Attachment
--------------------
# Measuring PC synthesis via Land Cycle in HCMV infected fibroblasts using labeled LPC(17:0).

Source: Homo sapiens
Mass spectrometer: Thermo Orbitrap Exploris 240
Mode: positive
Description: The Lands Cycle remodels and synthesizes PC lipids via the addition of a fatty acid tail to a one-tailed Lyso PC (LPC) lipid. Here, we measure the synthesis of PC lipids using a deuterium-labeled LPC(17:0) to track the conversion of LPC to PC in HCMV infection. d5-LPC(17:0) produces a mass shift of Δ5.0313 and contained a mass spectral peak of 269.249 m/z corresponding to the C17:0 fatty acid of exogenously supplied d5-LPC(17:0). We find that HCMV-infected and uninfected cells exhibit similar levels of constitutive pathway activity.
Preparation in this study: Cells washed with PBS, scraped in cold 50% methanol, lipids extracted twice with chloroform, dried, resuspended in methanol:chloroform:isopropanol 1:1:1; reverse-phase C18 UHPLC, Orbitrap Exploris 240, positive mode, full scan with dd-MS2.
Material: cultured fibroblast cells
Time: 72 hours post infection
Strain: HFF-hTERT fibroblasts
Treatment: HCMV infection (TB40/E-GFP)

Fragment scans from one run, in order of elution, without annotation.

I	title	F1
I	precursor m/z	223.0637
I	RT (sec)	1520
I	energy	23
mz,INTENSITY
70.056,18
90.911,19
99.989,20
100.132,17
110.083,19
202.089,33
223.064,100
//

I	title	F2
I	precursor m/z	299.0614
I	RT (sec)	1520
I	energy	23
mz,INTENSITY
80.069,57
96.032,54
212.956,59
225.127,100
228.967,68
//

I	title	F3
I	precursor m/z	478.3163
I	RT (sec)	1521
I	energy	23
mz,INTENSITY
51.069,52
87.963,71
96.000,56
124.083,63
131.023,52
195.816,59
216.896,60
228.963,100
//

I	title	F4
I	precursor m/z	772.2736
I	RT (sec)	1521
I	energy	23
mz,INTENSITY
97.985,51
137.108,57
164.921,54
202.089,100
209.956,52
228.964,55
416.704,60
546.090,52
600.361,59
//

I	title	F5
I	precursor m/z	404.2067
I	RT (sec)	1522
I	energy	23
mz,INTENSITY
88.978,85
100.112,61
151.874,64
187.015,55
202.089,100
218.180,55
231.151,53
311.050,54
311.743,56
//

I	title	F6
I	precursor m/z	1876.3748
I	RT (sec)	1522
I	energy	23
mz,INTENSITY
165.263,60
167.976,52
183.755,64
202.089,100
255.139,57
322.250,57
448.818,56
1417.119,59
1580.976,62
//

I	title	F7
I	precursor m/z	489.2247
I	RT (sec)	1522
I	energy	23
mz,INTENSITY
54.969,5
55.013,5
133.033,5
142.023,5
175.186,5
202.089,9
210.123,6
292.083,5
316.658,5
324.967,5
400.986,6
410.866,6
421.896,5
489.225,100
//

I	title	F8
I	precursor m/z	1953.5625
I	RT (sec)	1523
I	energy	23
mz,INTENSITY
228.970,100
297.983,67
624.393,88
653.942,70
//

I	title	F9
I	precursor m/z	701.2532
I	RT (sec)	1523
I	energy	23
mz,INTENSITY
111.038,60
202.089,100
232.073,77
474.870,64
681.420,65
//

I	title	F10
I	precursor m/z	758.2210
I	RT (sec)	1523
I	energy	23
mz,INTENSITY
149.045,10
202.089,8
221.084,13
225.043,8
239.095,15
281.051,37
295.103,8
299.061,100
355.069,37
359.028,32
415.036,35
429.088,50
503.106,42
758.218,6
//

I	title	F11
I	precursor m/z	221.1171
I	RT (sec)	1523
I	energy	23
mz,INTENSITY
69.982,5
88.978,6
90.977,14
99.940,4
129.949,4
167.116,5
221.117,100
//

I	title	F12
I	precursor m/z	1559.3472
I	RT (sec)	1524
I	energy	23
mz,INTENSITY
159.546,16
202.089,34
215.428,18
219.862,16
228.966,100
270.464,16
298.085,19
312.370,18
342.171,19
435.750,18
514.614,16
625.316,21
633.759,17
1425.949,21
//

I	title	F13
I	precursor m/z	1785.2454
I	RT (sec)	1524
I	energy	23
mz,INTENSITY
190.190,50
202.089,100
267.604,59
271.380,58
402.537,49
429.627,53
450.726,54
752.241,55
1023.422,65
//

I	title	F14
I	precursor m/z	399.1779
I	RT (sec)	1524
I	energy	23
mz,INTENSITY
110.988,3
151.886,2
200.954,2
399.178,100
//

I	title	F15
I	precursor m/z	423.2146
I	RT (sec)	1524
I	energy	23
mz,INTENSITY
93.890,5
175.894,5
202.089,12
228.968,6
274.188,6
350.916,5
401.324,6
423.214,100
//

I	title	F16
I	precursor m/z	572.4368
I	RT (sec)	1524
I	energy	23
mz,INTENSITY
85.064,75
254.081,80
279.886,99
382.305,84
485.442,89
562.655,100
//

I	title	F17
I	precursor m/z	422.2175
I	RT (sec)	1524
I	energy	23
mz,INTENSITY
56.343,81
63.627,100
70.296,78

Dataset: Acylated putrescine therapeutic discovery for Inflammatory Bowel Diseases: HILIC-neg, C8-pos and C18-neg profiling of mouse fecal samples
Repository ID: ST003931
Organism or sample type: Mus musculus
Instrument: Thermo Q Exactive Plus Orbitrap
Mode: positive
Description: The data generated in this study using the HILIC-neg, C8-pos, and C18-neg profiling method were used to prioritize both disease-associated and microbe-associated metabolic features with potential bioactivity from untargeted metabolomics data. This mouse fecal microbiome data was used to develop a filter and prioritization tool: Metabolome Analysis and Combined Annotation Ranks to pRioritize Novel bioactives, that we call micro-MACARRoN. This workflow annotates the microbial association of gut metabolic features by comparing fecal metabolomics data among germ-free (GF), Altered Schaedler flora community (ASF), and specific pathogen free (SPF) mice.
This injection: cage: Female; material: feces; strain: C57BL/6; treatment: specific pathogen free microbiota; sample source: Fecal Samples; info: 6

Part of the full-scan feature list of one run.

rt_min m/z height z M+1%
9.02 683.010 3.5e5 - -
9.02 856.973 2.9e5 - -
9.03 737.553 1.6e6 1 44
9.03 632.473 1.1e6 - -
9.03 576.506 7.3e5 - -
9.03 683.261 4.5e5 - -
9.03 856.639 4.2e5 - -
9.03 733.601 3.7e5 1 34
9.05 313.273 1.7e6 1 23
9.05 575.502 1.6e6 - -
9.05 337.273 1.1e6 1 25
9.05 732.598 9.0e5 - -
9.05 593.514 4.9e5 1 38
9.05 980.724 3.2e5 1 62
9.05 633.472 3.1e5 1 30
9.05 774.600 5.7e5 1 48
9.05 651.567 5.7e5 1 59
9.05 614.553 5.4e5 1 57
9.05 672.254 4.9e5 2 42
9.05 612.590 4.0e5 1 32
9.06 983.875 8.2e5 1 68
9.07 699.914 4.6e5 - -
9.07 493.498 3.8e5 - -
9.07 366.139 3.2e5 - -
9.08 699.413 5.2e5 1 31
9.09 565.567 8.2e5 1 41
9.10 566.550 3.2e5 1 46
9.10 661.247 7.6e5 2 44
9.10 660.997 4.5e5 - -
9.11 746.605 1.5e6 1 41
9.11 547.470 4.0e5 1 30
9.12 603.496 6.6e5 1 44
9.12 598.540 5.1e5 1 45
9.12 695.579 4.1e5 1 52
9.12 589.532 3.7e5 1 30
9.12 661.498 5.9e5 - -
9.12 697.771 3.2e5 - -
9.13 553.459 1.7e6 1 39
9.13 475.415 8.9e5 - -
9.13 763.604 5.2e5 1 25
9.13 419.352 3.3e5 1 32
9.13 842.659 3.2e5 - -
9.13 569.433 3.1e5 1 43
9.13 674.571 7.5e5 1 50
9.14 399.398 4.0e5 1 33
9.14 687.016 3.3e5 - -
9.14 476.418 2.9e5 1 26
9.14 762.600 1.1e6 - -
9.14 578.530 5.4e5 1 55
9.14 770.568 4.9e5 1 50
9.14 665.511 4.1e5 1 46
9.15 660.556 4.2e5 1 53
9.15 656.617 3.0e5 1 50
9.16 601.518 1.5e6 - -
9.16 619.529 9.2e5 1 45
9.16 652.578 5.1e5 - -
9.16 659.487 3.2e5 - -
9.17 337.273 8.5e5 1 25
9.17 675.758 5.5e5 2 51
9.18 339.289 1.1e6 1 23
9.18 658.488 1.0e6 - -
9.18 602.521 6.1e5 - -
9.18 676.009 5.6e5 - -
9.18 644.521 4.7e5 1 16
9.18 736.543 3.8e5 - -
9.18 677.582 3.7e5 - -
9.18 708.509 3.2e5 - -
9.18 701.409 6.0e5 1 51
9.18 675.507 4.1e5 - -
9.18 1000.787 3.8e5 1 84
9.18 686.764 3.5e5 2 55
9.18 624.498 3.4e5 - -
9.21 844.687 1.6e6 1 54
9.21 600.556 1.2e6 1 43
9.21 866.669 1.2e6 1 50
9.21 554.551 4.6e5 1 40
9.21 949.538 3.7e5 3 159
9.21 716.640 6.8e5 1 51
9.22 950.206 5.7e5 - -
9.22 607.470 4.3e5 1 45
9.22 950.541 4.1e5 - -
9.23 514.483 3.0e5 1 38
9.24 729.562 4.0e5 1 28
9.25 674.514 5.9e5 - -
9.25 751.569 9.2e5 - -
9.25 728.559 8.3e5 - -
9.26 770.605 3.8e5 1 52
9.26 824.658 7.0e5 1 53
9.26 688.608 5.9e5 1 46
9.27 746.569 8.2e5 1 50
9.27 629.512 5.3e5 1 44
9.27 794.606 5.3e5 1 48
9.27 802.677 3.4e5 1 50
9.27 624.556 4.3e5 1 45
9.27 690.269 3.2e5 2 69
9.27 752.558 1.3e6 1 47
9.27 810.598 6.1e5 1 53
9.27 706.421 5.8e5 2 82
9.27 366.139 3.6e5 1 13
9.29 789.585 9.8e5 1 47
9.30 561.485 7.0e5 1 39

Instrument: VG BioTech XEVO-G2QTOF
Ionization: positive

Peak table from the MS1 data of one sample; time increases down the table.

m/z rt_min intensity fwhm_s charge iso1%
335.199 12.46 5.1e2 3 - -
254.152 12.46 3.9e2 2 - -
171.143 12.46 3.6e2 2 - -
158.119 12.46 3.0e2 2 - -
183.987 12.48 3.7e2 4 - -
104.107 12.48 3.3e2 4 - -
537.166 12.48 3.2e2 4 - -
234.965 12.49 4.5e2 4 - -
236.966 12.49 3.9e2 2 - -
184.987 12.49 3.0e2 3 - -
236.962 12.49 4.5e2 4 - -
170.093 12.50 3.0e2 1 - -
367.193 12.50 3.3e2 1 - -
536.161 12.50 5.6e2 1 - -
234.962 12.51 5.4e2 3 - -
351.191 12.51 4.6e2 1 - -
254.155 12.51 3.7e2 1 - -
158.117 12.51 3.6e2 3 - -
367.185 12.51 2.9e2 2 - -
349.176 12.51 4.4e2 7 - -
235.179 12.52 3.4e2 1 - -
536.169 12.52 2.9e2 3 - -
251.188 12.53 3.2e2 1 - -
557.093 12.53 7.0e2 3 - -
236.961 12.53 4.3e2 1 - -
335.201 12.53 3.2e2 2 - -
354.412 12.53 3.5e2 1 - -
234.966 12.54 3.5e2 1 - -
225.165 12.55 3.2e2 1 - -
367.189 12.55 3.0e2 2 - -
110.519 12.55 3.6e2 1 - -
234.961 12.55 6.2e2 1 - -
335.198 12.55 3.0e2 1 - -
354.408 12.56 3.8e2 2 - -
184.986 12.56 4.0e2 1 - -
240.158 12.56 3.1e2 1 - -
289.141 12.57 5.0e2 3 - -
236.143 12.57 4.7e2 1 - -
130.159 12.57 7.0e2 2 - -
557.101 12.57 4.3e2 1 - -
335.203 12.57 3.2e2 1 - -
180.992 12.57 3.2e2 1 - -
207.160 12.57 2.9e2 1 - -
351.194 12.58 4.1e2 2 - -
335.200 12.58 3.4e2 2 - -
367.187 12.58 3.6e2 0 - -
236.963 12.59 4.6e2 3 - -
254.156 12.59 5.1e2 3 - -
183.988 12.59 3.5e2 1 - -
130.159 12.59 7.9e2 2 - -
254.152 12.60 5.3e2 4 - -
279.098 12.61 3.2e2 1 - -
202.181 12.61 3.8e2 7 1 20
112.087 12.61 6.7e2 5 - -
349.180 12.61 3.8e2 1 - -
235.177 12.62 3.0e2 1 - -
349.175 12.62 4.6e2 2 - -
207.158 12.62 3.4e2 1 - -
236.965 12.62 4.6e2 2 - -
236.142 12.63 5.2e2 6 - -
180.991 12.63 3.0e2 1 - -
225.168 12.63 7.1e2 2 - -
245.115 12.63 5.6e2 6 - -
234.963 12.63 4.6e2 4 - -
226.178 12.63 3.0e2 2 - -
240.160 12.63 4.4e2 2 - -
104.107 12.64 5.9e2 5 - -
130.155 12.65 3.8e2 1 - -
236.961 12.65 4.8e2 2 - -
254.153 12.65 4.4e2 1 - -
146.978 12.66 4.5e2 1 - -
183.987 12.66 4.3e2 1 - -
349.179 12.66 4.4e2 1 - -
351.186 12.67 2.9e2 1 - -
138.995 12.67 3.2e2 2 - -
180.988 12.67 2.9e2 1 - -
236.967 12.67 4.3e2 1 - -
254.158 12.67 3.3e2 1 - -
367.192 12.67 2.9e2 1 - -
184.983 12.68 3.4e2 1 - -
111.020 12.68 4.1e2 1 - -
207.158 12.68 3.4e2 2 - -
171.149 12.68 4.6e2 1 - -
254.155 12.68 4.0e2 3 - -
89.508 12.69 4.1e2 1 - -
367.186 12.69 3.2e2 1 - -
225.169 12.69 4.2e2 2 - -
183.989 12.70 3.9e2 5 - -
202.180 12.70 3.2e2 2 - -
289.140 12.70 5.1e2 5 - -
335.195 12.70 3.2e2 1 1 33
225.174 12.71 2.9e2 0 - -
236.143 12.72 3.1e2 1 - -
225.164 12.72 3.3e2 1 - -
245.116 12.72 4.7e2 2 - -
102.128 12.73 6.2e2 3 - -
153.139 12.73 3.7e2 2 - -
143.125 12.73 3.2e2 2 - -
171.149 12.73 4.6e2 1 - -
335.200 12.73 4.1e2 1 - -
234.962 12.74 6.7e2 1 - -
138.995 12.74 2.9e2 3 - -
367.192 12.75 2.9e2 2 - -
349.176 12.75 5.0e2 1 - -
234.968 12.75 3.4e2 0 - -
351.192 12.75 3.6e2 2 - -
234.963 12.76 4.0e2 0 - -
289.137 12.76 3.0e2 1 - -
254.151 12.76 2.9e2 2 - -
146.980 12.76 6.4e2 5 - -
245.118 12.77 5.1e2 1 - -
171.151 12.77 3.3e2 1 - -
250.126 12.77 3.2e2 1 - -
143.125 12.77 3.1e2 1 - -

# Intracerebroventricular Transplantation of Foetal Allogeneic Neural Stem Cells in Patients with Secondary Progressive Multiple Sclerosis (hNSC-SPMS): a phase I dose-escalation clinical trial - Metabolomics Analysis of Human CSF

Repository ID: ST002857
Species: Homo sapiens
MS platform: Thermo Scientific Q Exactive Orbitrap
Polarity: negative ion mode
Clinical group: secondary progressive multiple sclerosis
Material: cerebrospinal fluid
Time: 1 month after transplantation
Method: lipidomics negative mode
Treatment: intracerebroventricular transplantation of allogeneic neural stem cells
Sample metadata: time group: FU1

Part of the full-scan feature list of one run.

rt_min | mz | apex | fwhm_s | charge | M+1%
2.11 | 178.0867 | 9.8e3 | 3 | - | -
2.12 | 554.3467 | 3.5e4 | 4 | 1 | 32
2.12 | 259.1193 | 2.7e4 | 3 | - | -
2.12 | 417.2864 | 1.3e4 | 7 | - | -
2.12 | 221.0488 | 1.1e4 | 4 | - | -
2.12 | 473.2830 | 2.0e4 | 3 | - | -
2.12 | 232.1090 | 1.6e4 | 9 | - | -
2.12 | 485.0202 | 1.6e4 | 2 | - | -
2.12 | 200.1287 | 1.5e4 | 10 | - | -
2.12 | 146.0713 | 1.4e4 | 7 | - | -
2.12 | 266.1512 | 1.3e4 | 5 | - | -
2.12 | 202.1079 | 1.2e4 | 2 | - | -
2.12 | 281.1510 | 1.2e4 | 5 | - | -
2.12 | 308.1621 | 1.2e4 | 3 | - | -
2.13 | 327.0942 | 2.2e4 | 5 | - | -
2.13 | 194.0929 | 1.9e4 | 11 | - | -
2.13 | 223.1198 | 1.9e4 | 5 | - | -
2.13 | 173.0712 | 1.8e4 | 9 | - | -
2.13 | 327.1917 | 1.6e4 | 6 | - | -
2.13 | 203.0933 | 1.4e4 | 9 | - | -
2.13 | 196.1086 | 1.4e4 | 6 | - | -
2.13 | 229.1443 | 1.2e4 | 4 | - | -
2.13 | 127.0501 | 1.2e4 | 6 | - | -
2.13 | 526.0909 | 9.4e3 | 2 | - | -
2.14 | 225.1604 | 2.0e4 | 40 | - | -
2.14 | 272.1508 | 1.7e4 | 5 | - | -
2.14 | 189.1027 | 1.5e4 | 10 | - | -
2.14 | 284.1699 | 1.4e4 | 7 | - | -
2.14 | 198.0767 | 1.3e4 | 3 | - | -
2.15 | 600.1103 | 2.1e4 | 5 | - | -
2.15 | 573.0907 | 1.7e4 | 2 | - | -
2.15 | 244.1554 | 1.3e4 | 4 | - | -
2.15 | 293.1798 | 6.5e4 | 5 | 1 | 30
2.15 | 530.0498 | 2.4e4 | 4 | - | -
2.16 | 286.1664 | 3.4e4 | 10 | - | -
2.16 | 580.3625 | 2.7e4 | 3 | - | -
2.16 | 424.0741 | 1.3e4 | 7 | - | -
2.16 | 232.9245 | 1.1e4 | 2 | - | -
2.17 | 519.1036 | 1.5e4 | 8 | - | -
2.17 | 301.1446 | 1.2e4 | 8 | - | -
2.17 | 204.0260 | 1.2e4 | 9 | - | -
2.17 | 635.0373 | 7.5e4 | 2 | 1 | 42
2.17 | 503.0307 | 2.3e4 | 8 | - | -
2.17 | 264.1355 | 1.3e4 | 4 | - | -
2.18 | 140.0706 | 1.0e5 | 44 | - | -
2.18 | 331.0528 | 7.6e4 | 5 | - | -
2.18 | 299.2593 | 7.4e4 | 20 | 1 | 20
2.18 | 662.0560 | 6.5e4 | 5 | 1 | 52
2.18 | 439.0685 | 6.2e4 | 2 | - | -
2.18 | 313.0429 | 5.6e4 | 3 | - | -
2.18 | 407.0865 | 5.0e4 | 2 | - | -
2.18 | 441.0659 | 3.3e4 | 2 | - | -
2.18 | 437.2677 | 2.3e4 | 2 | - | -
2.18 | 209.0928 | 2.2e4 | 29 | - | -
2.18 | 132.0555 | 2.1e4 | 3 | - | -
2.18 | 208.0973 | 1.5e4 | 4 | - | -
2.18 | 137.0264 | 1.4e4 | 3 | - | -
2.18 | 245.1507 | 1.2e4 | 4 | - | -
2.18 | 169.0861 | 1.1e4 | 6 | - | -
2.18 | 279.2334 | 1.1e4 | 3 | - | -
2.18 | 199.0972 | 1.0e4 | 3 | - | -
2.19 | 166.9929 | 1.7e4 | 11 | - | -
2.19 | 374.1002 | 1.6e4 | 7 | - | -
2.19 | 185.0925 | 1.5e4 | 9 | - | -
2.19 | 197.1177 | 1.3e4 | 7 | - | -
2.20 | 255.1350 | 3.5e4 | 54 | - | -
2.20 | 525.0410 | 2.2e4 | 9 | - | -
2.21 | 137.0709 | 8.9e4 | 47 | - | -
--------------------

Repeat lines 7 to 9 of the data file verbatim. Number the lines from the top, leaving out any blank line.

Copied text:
Material: cultured fibroblast cells
Time: 72 hours post infection
Strain: HFF-hTERT fibroblasts